Here is a particularly comical scene from How green my valley was where two neighbors of Huw decide to teach his abusive school teacher a lesson in boxing.

Hopefully next week I’ll have a movie to write that I’m more excited about. But if you like this movie or any of these 1941 movies, let us know what you think in the comments.


Welcome to all of you who think jazz and movies are a waste of time.

The whole “Should (player x) be on the next big Cubs team” question I posed last week seems to have been a big hit, so I’ll keep going until I run out of players to ask about or I can think of a better question.

So tonight, I’m going to ask you if you think Justin Steele will be a “next big” Cubs starter and World Series contender.

One of the things that’s being debated in the Minor League Wrap is how the Cubs’ current farm system compares to the 2014-2015 systems. Cubs 2015 (at least the Baseball America ranking) is that the only prospect on that list still in the organization is Steele. (Willson Contreras was in the minors, sure, but he wasn’t considered a Top 30 prospect until his 2015 season.)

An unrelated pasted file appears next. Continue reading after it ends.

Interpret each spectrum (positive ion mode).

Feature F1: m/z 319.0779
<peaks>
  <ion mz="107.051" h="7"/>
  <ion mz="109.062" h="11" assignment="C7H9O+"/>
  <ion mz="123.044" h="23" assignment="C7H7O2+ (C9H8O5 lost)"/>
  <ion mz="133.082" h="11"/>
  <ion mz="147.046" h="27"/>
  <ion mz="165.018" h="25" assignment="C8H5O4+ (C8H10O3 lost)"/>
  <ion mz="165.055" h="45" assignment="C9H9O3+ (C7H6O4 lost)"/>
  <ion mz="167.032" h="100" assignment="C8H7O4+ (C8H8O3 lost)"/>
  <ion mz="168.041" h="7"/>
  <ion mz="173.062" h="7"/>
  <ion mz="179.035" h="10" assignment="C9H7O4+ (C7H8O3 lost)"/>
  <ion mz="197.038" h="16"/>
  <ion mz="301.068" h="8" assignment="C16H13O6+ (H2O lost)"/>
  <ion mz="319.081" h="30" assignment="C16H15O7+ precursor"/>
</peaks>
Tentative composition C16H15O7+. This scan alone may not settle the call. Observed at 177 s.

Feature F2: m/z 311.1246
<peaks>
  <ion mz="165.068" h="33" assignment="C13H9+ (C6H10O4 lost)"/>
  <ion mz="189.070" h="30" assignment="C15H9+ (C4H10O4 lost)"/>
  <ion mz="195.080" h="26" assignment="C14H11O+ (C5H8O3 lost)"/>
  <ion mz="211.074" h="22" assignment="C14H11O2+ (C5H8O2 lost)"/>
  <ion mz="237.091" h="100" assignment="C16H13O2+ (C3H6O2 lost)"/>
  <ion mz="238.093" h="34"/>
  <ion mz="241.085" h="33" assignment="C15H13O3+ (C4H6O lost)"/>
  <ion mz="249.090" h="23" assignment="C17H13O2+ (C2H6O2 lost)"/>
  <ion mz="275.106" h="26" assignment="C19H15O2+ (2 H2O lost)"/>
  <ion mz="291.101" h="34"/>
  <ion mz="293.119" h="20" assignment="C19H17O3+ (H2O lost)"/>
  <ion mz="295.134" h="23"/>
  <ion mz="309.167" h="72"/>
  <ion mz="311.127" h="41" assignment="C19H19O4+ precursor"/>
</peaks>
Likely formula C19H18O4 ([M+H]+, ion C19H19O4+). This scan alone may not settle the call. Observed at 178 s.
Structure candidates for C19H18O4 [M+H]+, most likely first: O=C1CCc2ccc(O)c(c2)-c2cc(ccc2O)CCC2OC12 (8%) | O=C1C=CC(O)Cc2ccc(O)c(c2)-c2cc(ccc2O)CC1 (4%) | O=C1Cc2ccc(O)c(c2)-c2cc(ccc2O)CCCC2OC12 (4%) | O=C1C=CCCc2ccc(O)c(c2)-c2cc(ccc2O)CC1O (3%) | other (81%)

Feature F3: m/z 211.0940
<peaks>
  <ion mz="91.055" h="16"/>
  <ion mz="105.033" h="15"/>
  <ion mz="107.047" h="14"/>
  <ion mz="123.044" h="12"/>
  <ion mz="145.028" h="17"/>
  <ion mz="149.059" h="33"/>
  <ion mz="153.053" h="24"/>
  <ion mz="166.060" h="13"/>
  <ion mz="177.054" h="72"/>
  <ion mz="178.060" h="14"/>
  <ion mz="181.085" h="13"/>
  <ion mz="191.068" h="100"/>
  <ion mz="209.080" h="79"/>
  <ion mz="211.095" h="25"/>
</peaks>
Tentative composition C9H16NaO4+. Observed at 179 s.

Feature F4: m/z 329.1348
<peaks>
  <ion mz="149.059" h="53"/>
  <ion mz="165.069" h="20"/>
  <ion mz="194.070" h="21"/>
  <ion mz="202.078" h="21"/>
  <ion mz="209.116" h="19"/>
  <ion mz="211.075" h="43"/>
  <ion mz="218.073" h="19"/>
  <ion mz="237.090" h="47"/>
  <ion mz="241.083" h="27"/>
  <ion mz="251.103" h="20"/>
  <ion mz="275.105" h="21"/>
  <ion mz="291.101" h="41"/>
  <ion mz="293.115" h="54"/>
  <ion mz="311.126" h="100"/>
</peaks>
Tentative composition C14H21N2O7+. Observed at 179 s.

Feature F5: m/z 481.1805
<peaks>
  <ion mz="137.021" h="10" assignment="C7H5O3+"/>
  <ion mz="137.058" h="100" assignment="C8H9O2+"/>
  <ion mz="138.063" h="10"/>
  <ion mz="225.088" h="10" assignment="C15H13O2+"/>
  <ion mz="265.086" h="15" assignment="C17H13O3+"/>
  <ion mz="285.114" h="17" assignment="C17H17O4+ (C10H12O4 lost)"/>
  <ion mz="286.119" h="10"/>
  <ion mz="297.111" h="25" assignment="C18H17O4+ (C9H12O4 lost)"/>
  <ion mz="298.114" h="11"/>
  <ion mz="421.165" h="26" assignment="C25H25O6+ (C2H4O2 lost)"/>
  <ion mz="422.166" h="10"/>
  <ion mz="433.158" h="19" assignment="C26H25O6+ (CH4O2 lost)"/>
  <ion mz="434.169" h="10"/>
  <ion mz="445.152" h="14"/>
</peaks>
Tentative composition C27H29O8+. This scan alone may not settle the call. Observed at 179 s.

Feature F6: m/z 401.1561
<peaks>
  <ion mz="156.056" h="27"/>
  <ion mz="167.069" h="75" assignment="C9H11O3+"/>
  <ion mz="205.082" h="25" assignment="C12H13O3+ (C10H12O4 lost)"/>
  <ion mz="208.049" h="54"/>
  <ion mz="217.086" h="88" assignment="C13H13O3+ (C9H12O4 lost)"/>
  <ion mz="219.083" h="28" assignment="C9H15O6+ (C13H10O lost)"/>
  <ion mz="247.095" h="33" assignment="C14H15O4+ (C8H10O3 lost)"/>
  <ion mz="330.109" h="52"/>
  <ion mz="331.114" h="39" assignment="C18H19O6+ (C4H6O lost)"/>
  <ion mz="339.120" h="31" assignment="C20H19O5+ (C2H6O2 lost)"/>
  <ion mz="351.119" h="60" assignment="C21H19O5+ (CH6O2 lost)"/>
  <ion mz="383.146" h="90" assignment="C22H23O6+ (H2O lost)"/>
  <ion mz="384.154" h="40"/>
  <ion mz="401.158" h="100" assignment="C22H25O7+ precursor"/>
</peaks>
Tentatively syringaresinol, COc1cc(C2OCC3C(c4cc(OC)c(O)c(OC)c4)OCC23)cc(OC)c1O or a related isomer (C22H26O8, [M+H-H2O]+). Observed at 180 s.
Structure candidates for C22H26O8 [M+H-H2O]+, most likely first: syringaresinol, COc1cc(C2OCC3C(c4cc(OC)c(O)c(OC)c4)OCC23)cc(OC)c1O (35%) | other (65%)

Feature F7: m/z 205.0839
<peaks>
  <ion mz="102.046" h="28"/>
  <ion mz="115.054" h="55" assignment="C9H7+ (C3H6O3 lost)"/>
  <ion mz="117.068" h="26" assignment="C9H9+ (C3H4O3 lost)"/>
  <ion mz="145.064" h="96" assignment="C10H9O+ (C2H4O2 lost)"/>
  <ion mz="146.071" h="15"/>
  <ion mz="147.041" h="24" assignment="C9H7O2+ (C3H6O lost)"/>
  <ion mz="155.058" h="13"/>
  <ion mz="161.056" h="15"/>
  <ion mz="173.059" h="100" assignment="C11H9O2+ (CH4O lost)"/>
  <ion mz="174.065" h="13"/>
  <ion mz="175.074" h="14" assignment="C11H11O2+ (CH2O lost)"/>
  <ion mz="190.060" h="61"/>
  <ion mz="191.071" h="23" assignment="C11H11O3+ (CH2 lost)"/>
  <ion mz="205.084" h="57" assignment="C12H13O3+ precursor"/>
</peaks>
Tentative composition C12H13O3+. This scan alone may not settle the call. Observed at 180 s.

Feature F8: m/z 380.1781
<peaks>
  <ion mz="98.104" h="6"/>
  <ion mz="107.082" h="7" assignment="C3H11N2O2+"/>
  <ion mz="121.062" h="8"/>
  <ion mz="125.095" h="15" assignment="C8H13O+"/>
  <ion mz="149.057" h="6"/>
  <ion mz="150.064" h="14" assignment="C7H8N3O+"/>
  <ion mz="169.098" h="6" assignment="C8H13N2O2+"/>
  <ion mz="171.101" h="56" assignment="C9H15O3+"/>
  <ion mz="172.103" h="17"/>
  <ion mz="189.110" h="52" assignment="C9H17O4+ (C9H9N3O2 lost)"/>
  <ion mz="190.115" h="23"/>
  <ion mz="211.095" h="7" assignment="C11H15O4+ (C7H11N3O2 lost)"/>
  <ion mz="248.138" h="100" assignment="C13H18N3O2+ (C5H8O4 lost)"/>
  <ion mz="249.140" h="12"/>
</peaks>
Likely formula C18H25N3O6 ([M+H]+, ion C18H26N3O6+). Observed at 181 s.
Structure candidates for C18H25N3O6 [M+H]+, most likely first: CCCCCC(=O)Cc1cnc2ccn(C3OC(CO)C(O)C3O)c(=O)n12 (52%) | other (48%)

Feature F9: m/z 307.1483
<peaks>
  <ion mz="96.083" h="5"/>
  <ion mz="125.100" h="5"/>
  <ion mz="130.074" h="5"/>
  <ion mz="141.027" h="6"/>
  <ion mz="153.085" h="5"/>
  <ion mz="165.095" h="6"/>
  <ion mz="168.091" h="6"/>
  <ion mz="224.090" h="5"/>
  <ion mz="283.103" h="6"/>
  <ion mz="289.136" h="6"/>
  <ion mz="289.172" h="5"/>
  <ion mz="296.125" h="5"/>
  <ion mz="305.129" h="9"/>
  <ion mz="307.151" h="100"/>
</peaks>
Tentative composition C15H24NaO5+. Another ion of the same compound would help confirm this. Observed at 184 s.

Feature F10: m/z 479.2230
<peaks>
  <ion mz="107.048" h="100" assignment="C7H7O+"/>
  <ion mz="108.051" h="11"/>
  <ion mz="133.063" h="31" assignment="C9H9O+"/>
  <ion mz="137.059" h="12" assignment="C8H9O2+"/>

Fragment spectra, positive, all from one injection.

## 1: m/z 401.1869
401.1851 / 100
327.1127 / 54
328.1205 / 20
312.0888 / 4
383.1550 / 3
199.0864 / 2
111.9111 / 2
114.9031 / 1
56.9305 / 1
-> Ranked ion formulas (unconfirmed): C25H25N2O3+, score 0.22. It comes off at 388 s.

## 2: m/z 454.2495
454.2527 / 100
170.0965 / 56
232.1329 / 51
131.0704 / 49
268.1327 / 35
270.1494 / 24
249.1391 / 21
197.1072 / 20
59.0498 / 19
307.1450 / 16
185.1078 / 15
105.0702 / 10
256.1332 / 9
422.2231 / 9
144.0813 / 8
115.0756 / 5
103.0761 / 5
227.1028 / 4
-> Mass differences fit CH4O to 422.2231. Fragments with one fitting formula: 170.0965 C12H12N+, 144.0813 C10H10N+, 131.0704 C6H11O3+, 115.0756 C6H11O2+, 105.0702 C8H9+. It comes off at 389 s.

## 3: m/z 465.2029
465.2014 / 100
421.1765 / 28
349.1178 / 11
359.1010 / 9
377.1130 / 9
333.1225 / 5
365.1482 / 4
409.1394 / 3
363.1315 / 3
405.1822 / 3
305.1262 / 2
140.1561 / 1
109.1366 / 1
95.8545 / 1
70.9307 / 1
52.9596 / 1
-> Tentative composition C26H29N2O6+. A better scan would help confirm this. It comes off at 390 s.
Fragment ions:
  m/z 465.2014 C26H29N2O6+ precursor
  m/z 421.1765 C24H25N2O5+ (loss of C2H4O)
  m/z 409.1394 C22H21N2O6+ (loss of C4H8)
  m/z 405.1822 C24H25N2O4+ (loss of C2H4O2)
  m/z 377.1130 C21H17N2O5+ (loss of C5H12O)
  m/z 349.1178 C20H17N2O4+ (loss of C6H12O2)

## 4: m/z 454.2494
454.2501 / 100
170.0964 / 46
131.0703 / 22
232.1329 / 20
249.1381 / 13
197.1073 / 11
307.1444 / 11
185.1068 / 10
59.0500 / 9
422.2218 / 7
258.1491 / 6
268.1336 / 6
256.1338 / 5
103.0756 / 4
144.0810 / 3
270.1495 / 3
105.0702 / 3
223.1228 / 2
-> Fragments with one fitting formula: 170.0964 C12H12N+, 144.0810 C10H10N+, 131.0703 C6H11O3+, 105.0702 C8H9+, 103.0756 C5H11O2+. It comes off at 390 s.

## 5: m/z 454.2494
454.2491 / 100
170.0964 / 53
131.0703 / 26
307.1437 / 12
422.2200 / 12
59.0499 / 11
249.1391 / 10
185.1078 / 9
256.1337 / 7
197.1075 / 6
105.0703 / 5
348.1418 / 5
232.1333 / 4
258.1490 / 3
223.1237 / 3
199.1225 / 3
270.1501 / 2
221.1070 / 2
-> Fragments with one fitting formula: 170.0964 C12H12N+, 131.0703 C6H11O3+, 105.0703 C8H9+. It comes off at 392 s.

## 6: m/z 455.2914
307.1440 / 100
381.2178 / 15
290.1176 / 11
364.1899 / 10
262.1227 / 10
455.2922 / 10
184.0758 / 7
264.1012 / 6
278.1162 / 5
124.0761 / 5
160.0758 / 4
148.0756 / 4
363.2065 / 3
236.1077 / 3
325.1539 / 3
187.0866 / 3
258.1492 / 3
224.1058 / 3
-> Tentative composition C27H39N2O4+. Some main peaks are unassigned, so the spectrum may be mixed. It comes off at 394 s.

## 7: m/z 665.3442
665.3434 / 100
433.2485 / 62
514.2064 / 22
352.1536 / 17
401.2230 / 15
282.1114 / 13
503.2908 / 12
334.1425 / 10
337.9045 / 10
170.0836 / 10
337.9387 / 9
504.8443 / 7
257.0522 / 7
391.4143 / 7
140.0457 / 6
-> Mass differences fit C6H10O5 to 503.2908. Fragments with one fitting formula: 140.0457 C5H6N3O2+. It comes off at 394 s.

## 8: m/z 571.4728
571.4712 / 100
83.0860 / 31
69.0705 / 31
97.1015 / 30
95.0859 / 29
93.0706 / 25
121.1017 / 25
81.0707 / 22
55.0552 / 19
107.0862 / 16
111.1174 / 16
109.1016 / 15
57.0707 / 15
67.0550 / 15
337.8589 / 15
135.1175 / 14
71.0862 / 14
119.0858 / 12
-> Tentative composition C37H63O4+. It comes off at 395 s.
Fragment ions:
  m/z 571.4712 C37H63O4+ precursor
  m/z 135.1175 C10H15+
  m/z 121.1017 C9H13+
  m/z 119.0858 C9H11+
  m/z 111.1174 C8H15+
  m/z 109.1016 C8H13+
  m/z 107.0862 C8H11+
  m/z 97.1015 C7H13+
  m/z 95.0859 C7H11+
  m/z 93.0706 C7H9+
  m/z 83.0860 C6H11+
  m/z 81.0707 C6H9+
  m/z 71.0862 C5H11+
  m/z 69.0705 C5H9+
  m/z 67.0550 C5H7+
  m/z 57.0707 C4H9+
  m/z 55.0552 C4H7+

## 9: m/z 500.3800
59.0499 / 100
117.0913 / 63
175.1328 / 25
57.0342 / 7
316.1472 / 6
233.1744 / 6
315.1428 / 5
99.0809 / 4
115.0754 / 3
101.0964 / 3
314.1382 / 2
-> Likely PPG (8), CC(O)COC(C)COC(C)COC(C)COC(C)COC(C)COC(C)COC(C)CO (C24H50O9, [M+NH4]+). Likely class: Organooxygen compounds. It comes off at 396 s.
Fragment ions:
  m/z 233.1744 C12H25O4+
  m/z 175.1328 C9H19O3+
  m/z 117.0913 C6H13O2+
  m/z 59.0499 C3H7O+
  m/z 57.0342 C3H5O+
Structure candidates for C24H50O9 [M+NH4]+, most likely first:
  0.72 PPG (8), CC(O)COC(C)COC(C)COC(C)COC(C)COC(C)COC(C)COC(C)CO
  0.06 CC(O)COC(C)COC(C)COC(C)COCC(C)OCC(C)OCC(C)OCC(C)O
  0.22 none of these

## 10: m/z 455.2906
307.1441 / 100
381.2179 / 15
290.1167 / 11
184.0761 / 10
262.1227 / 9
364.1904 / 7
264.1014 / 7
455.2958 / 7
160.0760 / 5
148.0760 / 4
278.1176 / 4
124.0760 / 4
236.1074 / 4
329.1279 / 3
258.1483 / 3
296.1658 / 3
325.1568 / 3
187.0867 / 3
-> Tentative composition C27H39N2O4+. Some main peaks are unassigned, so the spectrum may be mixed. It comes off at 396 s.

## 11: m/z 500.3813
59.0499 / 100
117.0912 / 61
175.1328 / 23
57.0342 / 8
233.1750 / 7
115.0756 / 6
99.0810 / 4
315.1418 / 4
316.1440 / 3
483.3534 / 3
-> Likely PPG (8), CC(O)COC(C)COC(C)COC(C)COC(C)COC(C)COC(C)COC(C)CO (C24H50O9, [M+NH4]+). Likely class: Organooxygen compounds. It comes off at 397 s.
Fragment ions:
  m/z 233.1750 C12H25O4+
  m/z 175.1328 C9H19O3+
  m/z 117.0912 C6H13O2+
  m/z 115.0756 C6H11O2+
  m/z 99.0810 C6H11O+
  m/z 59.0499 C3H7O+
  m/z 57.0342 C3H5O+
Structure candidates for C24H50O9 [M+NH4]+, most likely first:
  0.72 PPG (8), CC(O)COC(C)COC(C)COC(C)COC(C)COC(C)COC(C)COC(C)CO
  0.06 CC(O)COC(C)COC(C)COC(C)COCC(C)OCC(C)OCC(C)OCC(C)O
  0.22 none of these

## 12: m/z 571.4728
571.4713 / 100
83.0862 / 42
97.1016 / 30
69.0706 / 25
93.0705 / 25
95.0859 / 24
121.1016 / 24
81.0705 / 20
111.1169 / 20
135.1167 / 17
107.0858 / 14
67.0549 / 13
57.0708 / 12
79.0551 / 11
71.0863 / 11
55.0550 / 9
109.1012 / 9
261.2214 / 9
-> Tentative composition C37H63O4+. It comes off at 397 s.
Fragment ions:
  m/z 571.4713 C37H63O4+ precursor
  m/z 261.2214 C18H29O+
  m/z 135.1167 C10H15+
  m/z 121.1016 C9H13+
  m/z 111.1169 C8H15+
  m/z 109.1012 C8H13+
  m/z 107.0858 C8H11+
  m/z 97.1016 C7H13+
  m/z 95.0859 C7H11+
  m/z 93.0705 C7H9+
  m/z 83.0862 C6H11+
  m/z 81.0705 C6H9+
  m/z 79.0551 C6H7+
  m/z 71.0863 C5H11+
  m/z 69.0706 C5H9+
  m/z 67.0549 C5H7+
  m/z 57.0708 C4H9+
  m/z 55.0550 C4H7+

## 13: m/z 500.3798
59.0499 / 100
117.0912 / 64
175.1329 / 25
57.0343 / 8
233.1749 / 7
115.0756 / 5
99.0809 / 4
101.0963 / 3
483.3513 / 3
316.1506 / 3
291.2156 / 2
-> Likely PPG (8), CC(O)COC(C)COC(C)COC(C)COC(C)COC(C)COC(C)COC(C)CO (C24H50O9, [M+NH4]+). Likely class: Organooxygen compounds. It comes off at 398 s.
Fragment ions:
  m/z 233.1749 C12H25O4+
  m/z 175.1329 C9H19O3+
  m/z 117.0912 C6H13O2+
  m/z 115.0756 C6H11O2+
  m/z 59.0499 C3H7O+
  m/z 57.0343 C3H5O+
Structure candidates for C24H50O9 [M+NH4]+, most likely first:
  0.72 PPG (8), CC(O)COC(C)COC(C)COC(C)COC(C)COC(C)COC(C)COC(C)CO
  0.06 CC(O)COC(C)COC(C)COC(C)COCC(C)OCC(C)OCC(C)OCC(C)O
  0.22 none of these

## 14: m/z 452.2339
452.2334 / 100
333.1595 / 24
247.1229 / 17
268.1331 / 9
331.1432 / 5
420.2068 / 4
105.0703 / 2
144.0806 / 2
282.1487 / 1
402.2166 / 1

So it’s been a long journey for Justin and he’ll be 27 in a month. So even though he’s only in his second season in the majors, he’s not exactly a young arm. On the other hand, pitchers tend to develop at their own pace, unlike hitters who have a more predictable aging curve.

Steele’s stats this season, on the face of it, aren’t impressive with a 1-5 record and a 4.79 ERA. It also walked too crowded. On the other hand, his FIP is a very solid 3.35 and much of that ERA is the result of a poor start in late May against the Reds.

I don’t need to tell you much more about Justin Steele. You saw him pitch. I’m going to give you three choices in this poll. The first is simply “Yes”. That means you think Steele will be in the rotation for the next team in contention for the Cubs World Series. That doesn’t mean you think he’ll be a great pitcher or an ace, just that he’ll be good enough to take the mound all five days for a contending Cubs team. The second answer is “No”. That means you think Steele will be traded or released before the Cubs get really good again. The final choice is “He’ll be in the bullpen.” That means you think Steele will be on a contending Cubs team, but come out of the bullpen.

So, will Justin Steele be in the rotation of the Cubs’ ‘next big’ team?

Survey

Will Justin Steele be a starting pitcher for the Cubs’ next team?

  • 60%

    He’ll be in the bullpen

    (12 votes)


20 voices in total

Vote now